May 17, 2012

256 was not enough!

Hello again after two weeks! TJR HQ has moved to new business premises and we hope we can resume active blog keeping.

Headlines of the week: For the first time we failed a Windows Phone Marketplace certification process. Twice, to be exact, but for very different reasons.

Spiritual, our most graphics heavy game so far, hit the recently lowered ceiling for memory usage on WP7. (90 MB for the new WP Tango devices, note to developers.) This is actually very welcome wake-up call for us: While 256 MB of RAM is not much for a modern smartphone, it should be more than enough for a game like this. Back to optimizing, and let's do that from the beginning with the next project.

Then there is Ouroboring Life, which apparently is our first R-rated title. In case you are unfamiliar with the project, it is a simple rhythm based life simulator where your goal is to achieve perfect life after a few generations of fortune building. The game was made for this year's Global Game Jam. You can get better idea of what it's all about by watching the trailer.

During the game you come across life events, two of which are pretty hardcore: "Just enjoyed your first XXX!" and "Got an STD..." While we understand the cultural differences, it was still a bit of a surprise for the game not to pass the filter in some areas. We decided we're against the idea of changing the content, so we simply removed a few regions from the list.

Ouroboring Life is available for PC here and for Windows Phone here (both free!), in case you want to check out all the hardcore action yourself. :P

May 3, 2012

Tests were conducted on aliens

This week's, or should I say last week's, blog post is a little late since we've had all sorts of crazy stuff going on, sorry 'bout that. We should be moving to new premises soon, and we just got our new website published a while ago. If you haven't seen it yet, please take a look and let us know how you like it!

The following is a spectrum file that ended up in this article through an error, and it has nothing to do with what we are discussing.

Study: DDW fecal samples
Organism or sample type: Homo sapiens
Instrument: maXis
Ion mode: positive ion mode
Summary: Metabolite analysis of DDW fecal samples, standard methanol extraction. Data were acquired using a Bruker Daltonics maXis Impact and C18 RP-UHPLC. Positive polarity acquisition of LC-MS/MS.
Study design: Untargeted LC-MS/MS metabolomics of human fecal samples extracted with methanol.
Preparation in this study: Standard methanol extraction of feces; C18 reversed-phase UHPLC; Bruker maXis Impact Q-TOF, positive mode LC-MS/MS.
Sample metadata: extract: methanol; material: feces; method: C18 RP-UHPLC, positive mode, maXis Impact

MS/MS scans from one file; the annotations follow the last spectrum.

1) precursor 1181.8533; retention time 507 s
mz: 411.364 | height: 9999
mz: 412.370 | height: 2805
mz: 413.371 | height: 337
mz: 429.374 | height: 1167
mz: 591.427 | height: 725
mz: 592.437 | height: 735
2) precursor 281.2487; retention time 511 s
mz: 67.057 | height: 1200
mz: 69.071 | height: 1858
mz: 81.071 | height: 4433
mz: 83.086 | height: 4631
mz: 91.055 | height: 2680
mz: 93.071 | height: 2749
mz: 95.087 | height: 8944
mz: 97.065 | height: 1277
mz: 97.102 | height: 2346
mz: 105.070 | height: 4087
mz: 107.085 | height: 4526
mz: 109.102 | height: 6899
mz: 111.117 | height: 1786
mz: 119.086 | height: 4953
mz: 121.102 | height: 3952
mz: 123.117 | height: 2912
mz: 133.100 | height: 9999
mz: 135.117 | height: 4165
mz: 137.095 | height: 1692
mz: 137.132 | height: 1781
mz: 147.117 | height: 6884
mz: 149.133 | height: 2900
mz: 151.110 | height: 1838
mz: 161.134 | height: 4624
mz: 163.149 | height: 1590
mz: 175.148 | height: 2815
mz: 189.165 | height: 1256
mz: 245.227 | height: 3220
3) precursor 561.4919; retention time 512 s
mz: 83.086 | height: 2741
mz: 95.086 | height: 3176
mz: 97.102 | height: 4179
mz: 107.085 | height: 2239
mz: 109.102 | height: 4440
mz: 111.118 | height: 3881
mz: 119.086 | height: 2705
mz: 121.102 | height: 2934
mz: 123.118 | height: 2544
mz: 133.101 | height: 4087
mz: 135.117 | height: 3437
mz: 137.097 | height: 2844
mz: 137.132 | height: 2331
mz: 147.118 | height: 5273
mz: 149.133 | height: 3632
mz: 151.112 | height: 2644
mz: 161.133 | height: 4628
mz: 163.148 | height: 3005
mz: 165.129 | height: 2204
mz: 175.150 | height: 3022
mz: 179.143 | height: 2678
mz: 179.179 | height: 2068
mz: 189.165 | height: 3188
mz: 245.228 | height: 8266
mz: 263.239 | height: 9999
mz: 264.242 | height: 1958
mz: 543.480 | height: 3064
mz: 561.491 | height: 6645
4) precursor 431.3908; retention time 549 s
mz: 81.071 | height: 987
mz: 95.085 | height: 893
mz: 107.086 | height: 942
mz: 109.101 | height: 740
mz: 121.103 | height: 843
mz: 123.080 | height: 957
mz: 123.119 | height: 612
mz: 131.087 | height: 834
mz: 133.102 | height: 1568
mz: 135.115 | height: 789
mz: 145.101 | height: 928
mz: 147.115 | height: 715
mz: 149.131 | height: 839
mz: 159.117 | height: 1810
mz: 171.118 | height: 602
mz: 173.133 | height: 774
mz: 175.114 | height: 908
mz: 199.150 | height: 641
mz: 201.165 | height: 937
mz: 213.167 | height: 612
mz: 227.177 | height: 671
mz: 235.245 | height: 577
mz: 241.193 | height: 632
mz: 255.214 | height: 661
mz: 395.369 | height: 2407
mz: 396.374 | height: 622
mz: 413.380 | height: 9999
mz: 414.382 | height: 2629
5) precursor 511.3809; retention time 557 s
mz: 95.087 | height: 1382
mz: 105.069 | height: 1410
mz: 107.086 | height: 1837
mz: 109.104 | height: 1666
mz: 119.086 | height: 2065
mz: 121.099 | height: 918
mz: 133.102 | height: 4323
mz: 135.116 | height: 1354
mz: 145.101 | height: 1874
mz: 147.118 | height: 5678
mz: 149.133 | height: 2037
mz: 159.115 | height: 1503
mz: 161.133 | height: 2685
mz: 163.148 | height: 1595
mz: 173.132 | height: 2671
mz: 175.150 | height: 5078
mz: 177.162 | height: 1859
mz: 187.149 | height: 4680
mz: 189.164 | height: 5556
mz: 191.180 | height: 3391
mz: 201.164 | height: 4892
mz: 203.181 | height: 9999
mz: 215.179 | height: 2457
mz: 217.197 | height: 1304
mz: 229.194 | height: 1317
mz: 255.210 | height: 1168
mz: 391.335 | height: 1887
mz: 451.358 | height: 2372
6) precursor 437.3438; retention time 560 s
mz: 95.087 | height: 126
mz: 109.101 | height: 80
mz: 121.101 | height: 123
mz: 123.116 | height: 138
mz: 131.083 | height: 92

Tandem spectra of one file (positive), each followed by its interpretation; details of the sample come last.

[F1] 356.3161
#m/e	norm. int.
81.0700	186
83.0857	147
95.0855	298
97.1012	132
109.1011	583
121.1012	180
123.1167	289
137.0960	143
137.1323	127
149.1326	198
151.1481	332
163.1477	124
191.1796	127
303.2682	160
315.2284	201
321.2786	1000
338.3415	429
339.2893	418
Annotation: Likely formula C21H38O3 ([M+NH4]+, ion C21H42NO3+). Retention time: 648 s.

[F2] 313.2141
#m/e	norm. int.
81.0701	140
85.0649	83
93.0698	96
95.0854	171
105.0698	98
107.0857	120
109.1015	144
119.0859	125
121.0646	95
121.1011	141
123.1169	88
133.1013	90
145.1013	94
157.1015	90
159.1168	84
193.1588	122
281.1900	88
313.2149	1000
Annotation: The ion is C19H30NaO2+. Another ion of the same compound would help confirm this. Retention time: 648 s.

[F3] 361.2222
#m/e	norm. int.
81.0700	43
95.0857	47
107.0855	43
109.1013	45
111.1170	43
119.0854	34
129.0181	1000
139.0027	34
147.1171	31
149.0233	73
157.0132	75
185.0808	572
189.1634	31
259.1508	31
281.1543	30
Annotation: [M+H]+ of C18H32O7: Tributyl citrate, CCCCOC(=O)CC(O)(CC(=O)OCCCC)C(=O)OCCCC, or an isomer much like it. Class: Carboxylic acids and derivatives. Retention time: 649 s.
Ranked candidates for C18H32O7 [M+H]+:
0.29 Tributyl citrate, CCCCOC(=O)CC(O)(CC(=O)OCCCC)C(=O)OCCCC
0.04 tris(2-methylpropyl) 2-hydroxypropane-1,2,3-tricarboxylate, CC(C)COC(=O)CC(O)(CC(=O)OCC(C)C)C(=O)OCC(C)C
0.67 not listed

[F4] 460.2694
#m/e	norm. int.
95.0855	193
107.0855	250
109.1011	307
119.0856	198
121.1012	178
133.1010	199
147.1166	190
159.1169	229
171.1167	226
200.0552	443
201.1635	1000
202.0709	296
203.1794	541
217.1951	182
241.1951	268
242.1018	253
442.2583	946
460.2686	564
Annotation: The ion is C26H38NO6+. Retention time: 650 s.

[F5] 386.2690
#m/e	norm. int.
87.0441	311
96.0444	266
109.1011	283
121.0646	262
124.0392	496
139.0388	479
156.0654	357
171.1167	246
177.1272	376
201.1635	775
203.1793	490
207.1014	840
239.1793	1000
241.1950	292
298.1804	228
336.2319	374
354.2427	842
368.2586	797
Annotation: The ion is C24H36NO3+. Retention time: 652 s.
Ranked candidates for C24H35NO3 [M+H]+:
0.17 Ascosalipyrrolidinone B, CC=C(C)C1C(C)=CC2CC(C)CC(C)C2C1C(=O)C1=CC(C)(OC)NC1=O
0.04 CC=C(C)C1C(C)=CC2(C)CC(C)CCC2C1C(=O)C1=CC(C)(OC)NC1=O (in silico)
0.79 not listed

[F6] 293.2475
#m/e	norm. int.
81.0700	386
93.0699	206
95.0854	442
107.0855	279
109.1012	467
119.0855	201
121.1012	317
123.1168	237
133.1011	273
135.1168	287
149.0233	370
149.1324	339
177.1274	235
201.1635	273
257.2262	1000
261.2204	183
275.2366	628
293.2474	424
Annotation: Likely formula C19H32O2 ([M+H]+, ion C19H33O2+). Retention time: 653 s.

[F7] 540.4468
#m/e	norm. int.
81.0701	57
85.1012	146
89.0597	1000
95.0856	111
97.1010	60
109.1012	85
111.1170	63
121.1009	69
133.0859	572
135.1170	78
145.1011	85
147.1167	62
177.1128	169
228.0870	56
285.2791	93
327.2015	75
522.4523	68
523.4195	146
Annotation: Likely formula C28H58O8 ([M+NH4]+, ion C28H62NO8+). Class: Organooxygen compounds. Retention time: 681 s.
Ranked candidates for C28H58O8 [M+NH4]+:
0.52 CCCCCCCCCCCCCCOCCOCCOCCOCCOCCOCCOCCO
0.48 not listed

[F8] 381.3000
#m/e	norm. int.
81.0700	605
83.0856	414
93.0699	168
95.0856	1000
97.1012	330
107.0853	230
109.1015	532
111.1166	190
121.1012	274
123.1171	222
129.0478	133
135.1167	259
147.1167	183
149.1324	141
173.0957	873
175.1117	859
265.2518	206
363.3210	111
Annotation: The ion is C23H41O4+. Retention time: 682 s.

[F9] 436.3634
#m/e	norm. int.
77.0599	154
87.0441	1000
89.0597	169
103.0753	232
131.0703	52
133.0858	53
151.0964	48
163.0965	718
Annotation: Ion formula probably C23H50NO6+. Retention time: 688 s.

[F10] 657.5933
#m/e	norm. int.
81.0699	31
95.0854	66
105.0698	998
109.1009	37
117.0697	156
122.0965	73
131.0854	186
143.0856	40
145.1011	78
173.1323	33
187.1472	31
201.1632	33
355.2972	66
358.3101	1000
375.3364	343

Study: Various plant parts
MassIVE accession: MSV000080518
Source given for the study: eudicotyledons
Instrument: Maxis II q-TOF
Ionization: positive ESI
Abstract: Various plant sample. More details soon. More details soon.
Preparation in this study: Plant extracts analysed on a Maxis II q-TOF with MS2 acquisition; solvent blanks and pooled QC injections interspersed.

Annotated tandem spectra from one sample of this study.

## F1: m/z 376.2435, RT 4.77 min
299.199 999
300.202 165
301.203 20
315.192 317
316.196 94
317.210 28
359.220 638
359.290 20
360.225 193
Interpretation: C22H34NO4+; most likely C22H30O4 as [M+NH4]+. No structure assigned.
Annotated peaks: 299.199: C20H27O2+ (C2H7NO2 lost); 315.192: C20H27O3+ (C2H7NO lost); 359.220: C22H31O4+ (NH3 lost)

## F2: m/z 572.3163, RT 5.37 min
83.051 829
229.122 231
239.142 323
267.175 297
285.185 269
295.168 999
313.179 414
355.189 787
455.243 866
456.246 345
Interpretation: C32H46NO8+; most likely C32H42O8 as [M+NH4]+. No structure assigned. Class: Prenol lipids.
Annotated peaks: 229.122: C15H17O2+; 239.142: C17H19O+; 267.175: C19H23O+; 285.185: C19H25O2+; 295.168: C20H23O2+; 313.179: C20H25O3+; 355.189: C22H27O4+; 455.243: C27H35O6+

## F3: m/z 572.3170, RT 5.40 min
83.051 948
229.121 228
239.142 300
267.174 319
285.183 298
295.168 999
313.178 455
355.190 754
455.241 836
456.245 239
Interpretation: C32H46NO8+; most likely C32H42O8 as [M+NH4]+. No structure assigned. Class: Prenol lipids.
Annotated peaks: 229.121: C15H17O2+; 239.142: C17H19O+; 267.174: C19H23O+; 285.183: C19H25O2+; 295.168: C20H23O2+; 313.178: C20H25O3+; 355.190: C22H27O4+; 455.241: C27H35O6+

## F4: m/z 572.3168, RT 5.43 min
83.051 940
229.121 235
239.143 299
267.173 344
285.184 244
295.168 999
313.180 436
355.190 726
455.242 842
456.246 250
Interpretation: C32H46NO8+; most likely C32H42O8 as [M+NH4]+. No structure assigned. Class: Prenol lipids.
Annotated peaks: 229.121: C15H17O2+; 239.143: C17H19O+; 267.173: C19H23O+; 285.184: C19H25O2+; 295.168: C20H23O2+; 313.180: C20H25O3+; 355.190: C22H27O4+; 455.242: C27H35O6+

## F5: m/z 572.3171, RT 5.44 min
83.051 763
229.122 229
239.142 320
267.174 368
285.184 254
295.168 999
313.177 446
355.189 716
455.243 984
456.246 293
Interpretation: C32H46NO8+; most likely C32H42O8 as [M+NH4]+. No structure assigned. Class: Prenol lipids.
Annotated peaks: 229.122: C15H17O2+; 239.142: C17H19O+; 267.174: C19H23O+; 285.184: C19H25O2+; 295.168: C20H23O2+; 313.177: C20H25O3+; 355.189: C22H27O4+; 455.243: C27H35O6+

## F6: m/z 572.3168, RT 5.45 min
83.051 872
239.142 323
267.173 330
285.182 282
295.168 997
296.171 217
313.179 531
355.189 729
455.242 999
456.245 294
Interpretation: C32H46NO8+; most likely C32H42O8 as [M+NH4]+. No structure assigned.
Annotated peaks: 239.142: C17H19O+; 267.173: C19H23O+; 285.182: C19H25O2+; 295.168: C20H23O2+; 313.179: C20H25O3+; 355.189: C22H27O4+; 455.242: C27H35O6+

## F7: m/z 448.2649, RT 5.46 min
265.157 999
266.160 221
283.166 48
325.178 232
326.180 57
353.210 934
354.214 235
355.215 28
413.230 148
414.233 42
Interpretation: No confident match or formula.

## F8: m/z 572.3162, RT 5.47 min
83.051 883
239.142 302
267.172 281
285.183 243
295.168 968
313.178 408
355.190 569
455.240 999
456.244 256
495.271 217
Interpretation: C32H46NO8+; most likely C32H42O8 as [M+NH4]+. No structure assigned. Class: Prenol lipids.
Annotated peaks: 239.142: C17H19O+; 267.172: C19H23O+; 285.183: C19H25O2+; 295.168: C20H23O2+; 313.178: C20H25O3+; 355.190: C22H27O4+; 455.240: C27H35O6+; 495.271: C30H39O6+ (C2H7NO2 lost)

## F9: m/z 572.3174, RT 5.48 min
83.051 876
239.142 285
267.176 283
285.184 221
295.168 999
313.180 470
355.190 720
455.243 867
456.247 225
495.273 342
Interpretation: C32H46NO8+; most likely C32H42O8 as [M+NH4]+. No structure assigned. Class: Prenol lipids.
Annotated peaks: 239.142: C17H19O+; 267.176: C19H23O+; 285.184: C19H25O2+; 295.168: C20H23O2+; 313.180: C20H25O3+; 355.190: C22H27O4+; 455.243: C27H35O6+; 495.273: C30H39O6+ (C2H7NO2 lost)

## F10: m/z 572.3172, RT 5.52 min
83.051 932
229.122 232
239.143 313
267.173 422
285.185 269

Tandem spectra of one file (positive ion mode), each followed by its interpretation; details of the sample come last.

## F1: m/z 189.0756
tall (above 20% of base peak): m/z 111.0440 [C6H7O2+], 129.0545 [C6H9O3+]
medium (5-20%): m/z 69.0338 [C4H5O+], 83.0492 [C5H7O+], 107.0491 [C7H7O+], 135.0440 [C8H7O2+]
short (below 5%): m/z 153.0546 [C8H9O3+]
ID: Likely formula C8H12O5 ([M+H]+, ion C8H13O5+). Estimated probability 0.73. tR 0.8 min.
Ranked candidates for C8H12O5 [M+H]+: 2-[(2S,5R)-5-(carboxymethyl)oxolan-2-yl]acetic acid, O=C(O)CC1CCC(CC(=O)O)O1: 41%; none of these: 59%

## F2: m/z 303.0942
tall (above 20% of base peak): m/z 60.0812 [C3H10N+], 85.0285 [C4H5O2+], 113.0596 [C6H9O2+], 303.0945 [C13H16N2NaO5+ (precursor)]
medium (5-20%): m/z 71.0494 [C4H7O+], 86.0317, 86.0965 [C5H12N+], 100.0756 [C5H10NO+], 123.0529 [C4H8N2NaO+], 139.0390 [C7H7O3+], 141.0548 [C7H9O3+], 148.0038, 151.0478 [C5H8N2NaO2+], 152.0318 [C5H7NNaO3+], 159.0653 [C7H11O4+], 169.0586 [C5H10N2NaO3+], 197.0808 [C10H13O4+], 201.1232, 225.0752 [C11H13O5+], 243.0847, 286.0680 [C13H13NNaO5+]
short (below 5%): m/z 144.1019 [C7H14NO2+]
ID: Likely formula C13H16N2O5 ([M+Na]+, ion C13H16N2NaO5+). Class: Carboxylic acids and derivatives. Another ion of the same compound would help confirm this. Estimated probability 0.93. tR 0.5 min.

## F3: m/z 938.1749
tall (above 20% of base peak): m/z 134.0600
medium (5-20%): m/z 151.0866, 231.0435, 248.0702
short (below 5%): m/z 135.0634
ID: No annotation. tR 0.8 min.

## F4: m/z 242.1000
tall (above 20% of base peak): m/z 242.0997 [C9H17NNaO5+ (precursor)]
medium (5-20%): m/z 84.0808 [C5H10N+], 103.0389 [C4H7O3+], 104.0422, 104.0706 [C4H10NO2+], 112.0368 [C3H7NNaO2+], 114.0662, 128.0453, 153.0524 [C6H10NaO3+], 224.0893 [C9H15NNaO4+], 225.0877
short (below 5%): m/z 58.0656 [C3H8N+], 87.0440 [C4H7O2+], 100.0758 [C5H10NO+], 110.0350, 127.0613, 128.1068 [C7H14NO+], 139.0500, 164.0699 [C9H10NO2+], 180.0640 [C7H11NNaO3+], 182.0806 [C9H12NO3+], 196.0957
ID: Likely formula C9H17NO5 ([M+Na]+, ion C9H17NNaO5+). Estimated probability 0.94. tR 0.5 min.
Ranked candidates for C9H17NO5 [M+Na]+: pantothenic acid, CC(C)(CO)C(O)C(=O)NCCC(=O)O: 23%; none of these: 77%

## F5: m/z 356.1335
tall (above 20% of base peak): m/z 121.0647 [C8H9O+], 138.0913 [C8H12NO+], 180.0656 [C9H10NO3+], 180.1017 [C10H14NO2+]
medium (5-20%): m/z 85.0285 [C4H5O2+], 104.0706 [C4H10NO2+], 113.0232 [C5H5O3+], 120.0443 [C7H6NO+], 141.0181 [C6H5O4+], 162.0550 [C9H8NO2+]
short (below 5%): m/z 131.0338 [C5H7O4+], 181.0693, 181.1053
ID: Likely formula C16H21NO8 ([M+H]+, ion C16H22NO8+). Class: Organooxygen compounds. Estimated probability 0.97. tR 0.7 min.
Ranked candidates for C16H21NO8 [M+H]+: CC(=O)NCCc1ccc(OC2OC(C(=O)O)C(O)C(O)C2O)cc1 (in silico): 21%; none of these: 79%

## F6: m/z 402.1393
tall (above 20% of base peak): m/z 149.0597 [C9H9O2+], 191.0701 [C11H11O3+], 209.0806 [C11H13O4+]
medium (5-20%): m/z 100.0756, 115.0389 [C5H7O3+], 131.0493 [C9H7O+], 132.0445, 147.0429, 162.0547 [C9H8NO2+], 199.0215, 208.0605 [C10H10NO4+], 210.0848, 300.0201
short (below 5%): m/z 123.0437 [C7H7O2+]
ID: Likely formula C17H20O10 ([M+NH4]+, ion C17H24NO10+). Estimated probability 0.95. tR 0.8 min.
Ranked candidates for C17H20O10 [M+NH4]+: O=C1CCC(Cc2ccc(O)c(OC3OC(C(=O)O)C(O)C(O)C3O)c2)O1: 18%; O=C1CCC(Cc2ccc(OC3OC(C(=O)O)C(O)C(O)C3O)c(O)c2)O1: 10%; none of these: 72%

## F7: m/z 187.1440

To this week's topic then: We were lucky enough to get some Kajak students to help with testing Break MORE Aliens! last week, and the results were very interesting. Thanks to everyone who participated!

We thought this would be an excellent chance to take a closer look at BMA! through some of those comments and suggestions we received. We will explain some original game design decisions as well as why we are willing to tweak some parts of the game based on the comments.

"The balls bouncing is too slow and the player have too much time to do nothing."
"The scrolling texts are disturbing, because I don't know where I should concentrate."

We're not certain whose idea the scrolling texts were originally, but one of the reasons we have kept them there is that reading them is precisely the kind of thing player can do when the ball is taking it's time bouncing around, which would be pretty hard to mend without breaking the core gameplay too much. We were happy to also receive positive comments about the quotes, which has been the general feedback in the WP7 Marketplace as well. Few of the quotes actually contain information that is more important to player, and we've made those bright red to help them stand out more. However, we decided to remove all other colors from the quotes and also make the default color a bit dimmer as well. Thank you for pointing those out!